In the Mahayana Buddhist View of Prasangika Madhyamaka—the Middle Way Consequence School of Nagarjuna (2nd century), Chandrakirti (8th century) and Tsongkhapa (14th century)—the very foundation of Dzogchen, the Great Perfection—even the Ultimate Truth that is fundamental great emptiness (mahashunyata, dharmakaya, kadag) is not a frozen absolute. In other words, ultimate emptiness/openness is not a metaphysical logocentric idol or false absolute existing unconditioned and independently as an unknowable “other” dualistic (subject-object separation) transcendent creator God, Self, metaphysical essence, or some vast substrate, entity, being or thing. Buddhist emptiness/openness is not a transcendent, deeper absolute reality strata of the arising and appearing of relative-conventional physical and mental form.
These forms of emptiness then, are not concept/theory independent, existing in a separate “real world out there” (RWOT). Rather, this anti-essentialist view holds that the appearing physical and mental objects of appearing reality—both objective and subjective—to be concept/theory-dependent, with no independently existent reality posited (nor denied) at all.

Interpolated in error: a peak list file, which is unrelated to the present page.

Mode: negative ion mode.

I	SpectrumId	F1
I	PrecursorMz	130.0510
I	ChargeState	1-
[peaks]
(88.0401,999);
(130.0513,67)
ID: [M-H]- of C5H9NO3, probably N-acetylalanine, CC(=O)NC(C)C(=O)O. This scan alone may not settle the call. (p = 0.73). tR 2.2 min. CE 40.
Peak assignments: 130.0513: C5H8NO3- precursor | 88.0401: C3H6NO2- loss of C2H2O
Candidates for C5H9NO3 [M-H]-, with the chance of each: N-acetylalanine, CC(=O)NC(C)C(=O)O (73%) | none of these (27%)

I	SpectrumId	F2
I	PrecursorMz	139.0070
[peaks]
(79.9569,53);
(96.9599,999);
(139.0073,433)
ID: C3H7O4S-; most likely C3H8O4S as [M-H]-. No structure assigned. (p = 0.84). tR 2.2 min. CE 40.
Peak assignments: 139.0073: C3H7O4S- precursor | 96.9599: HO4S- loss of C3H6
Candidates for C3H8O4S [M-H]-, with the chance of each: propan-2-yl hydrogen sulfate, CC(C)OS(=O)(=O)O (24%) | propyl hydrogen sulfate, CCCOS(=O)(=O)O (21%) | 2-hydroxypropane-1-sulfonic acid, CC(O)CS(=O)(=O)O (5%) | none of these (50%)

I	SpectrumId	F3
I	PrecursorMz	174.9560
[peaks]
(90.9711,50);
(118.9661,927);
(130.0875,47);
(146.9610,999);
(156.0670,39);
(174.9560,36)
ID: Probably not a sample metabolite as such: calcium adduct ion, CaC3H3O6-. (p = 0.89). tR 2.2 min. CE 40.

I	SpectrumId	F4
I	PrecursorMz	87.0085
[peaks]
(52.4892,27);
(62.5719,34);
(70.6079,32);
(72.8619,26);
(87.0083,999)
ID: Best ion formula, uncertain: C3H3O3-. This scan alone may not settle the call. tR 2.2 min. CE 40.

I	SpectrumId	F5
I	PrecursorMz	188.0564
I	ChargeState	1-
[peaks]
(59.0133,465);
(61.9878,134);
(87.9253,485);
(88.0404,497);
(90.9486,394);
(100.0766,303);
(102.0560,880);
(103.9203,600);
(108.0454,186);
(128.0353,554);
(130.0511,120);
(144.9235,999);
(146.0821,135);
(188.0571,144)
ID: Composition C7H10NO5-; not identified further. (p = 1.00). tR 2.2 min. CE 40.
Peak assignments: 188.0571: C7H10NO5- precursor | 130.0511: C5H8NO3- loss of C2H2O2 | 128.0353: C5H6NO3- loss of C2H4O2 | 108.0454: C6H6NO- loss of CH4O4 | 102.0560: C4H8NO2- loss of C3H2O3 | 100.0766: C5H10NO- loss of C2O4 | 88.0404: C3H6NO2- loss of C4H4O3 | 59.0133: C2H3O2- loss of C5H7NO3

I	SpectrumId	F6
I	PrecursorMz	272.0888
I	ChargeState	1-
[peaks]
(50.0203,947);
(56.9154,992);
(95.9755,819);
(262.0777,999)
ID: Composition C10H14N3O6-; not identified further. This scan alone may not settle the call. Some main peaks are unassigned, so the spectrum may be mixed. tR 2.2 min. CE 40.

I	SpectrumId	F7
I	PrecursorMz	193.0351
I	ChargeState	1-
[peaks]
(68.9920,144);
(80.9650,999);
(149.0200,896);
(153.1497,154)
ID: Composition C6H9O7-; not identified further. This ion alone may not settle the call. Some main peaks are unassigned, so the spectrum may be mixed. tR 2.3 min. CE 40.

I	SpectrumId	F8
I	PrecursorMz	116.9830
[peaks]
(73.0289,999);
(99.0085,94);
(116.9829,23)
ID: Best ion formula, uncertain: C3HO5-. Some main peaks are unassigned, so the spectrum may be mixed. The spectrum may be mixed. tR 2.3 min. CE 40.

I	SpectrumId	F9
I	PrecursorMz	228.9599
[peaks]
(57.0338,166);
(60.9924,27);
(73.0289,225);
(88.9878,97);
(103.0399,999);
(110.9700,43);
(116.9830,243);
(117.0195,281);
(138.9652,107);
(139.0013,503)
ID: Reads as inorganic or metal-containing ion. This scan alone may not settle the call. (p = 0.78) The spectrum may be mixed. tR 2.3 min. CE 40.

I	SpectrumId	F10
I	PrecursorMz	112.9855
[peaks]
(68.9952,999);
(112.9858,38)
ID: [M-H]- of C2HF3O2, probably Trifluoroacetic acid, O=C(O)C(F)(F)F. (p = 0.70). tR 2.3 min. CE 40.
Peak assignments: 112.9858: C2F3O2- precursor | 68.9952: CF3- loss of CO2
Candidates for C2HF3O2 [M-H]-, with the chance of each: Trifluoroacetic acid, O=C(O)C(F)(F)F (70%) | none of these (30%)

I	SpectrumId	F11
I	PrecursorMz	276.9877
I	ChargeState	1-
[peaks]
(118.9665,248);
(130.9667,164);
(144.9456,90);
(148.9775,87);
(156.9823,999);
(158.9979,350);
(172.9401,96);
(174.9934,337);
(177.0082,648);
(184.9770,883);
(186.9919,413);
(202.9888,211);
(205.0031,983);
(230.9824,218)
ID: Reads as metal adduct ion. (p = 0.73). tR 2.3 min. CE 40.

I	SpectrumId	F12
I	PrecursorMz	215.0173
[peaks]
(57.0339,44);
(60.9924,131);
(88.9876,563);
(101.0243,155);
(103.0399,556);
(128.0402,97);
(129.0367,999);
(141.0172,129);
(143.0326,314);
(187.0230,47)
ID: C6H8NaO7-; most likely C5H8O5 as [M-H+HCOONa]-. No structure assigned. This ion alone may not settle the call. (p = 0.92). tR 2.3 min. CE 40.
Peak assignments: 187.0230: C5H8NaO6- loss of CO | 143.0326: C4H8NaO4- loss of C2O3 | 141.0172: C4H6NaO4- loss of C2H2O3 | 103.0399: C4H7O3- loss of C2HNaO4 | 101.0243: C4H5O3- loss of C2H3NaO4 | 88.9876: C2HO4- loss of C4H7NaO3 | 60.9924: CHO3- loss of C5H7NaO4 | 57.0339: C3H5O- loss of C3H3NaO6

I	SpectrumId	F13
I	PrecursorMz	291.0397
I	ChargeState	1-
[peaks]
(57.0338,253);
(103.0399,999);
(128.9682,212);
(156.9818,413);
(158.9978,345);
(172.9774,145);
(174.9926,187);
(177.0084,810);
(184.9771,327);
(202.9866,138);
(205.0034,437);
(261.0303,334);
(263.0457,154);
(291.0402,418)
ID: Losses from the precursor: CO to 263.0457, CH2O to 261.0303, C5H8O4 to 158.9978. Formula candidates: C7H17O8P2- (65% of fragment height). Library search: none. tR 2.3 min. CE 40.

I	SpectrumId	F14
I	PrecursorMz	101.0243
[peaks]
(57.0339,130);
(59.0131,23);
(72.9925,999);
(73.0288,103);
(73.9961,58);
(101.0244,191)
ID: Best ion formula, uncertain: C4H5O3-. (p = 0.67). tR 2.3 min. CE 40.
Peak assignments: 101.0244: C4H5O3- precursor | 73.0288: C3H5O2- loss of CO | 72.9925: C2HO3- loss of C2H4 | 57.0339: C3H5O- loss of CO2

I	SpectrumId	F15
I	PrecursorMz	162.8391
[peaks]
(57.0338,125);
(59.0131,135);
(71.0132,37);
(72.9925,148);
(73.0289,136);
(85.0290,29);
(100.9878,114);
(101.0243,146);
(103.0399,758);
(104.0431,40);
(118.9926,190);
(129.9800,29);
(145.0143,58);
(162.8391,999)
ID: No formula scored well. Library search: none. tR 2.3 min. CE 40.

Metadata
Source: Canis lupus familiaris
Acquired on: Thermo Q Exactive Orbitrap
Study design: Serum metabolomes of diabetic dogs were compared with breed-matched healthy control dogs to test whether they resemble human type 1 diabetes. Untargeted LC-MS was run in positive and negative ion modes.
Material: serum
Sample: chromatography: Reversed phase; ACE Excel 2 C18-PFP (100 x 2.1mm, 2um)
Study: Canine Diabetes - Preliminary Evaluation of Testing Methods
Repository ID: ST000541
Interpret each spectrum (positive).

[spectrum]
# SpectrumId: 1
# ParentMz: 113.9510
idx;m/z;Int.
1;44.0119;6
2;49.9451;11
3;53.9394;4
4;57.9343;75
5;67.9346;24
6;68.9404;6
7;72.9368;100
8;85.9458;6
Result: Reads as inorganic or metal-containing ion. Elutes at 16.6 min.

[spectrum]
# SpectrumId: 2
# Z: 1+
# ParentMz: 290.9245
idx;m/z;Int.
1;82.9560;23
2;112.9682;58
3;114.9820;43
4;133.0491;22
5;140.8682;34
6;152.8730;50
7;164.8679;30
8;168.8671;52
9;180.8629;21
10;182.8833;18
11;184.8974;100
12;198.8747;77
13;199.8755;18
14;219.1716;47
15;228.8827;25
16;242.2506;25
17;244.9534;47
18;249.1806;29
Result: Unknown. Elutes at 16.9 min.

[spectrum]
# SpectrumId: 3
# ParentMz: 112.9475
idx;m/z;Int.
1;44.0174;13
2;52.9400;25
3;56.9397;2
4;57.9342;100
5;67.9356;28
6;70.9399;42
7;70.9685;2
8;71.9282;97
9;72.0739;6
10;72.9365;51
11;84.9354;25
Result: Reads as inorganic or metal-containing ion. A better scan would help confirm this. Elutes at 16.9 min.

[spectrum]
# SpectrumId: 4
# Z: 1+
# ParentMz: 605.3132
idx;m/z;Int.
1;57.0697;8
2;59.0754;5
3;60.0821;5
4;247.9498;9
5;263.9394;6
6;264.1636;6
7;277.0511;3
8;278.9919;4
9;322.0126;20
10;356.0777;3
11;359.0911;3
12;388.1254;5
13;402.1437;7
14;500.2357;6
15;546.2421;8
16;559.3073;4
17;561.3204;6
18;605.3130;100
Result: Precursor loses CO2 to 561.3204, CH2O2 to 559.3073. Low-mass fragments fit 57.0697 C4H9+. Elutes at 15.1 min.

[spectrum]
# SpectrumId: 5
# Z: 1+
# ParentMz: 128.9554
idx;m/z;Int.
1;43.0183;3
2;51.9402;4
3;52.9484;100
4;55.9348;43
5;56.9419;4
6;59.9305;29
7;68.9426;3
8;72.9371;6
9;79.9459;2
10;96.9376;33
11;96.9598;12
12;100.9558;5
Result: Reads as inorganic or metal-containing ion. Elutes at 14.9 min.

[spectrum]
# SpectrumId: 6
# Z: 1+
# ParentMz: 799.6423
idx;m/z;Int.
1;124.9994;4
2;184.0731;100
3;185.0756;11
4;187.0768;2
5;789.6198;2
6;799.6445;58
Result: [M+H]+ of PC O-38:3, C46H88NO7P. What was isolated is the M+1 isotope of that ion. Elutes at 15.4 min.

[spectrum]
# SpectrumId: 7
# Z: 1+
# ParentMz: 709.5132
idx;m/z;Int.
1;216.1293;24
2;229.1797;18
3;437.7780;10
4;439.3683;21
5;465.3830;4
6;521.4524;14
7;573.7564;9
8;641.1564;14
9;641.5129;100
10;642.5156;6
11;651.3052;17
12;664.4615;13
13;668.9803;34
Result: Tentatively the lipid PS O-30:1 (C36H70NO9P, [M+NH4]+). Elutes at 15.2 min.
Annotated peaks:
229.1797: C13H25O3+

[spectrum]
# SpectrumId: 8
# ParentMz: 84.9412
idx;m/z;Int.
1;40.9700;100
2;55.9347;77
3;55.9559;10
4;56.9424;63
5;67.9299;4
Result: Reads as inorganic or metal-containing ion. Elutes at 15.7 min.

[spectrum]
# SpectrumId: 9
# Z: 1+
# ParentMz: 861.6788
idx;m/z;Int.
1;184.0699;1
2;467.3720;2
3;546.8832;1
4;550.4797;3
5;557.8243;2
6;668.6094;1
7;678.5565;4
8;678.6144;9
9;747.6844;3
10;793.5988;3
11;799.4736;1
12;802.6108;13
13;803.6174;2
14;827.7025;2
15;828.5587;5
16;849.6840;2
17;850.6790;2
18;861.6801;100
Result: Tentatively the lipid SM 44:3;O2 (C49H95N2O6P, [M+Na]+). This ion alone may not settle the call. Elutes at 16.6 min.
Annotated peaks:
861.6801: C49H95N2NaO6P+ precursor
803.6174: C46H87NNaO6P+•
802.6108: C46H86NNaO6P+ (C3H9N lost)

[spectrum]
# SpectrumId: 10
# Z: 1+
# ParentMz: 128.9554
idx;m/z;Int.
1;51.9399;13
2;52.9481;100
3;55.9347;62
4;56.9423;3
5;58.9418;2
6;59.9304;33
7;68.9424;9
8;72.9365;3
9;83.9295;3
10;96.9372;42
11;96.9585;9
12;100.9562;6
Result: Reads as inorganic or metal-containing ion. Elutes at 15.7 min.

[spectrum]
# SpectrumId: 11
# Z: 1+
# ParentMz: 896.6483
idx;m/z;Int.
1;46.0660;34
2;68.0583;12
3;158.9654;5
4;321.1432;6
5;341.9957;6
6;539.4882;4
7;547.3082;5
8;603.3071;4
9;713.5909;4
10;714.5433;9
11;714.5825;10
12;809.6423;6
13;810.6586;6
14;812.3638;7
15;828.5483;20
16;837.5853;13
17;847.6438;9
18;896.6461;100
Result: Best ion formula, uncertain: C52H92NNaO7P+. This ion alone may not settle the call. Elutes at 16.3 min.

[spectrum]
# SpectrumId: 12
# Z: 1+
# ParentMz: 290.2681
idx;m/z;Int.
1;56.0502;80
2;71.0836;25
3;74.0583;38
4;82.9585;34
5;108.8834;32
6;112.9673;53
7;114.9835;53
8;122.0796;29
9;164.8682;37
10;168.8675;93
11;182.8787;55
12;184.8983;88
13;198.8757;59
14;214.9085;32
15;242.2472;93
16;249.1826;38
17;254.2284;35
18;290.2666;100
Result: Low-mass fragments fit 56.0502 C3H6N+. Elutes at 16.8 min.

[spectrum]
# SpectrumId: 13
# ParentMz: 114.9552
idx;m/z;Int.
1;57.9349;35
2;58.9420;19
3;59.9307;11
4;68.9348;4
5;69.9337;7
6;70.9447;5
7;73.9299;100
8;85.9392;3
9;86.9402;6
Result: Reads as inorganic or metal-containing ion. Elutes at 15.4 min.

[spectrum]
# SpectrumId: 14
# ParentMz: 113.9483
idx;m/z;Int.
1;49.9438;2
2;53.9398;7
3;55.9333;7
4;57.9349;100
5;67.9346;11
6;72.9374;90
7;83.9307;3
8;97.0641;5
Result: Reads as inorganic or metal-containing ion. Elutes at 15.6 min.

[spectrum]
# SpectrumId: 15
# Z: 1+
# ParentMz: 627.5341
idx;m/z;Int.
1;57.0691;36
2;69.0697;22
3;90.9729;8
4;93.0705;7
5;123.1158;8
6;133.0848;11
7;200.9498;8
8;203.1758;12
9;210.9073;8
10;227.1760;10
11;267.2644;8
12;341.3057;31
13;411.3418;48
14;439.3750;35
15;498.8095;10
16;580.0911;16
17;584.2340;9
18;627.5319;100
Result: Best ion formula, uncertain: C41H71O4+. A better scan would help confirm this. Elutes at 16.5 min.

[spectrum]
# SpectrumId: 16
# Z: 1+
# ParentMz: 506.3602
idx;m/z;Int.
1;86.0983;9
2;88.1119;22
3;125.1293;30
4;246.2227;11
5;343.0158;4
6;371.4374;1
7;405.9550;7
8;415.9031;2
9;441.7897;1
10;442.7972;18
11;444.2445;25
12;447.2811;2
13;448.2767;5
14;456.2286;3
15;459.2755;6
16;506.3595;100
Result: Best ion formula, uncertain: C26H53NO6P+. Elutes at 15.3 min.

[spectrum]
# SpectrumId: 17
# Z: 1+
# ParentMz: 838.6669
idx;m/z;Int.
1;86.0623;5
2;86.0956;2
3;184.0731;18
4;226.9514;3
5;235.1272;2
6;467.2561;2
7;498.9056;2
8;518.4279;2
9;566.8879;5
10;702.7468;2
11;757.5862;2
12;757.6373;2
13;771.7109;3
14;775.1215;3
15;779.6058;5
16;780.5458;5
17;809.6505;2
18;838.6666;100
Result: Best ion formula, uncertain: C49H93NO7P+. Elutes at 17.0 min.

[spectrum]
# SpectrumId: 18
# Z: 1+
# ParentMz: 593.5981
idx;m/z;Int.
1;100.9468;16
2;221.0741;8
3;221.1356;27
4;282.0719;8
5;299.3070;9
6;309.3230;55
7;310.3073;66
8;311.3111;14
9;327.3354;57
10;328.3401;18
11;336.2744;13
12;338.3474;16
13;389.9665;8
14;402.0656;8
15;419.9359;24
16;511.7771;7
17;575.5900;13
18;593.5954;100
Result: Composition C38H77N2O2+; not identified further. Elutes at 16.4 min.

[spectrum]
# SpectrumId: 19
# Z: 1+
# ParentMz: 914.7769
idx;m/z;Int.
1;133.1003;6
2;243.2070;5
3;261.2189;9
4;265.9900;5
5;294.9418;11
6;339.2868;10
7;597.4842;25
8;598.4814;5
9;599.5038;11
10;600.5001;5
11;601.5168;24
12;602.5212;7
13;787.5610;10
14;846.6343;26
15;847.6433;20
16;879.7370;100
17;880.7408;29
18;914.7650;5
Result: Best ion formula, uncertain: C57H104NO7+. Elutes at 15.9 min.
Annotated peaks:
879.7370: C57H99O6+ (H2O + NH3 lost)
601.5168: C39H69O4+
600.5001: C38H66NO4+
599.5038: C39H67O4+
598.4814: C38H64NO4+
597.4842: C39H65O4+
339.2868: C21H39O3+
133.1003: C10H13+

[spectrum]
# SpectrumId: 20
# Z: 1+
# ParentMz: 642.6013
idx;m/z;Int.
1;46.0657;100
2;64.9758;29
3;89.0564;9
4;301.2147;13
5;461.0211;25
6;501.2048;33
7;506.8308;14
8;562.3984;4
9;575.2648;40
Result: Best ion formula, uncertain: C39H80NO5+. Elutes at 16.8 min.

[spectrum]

So Buddhist emptiness/openness is a non-essentialist relativized absolute, abiding interdependently, as “dependent arising” or “interbeing,” a timeless, spacious infinitely vast causal nexus of arising interconnected causes and conditions. Plenty of parking space here. This Buddhist View is then, non-essentialist, but not, conventionally anyway, anti-realist.
The good news? Our appearing realities are not utterly illusory, as philosophical idealists, both East and West, would have it. There “exists” here the ultimately compassionate gift (jin lab, grace, euangelion) of a really real, nominal, relative-conventional reality out there, and in here. But there is no noumenal, permanent, substantial essentially existent reality at all. Our arising realities are merely the relative “dependent arising” (pratitya samutpada) of spacetime mental and physical forms to a sentient perceiving consciousness. The reality status of emptiness itself? Emptiness too is “empty of any shred of intrinsic existence” (Nagarjuna). H. H. the Dalai Lama terms this beautiful reality paradox the “emptiness of emptiness.”